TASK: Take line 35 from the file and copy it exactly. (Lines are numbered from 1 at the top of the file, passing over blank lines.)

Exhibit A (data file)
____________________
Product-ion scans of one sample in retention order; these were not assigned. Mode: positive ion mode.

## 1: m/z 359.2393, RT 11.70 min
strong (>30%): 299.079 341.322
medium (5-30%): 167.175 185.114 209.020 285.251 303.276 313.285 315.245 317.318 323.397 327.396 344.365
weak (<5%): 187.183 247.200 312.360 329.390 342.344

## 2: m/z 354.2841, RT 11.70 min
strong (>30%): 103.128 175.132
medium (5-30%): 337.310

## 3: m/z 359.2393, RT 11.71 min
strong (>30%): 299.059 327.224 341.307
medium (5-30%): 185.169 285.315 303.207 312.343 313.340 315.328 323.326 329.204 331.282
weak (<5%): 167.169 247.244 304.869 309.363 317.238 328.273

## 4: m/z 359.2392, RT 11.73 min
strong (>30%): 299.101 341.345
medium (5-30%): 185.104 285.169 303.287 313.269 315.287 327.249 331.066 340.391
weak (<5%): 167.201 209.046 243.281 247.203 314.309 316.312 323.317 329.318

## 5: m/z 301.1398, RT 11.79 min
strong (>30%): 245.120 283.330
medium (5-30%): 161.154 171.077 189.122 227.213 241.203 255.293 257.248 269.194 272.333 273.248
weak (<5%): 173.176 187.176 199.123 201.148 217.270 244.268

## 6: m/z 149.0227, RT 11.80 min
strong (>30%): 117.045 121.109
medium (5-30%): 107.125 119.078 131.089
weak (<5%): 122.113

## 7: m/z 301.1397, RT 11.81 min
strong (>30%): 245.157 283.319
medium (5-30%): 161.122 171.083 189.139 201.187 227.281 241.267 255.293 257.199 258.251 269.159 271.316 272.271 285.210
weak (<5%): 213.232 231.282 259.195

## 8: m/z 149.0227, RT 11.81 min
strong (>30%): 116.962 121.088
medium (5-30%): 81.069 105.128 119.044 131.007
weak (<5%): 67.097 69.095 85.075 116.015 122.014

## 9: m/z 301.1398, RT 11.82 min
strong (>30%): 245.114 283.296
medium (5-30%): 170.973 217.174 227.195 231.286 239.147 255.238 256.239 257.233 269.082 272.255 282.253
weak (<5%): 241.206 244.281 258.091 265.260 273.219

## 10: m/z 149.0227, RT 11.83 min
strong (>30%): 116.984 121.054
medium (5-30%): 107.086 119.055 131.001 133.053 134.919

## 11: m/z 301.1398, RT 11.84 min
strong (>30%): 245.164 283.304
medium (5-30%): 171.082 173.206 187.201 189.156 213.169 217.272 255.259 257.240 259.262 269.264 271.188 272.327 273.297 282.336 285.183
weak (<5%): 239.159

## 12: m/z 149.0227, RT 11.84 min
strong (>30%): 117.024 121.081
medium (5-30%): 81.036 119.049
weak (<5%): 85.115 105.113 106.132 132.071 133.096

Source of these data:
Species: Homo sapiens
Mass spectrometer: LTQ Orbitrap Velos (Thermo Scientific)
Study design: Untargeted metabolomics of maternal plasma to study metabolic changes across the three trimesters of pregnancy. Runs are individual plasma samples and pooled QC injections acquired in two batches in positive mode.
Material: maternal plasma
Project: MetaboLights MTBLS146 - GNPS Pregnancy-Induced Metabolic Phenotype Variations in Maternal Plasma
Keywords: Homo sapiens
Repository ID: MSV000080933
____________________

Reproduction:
medium (5-30%): 170.973 217.174 227.195 231.286 239.147 255.238 256.239 257.233 269.082 272.255 282.253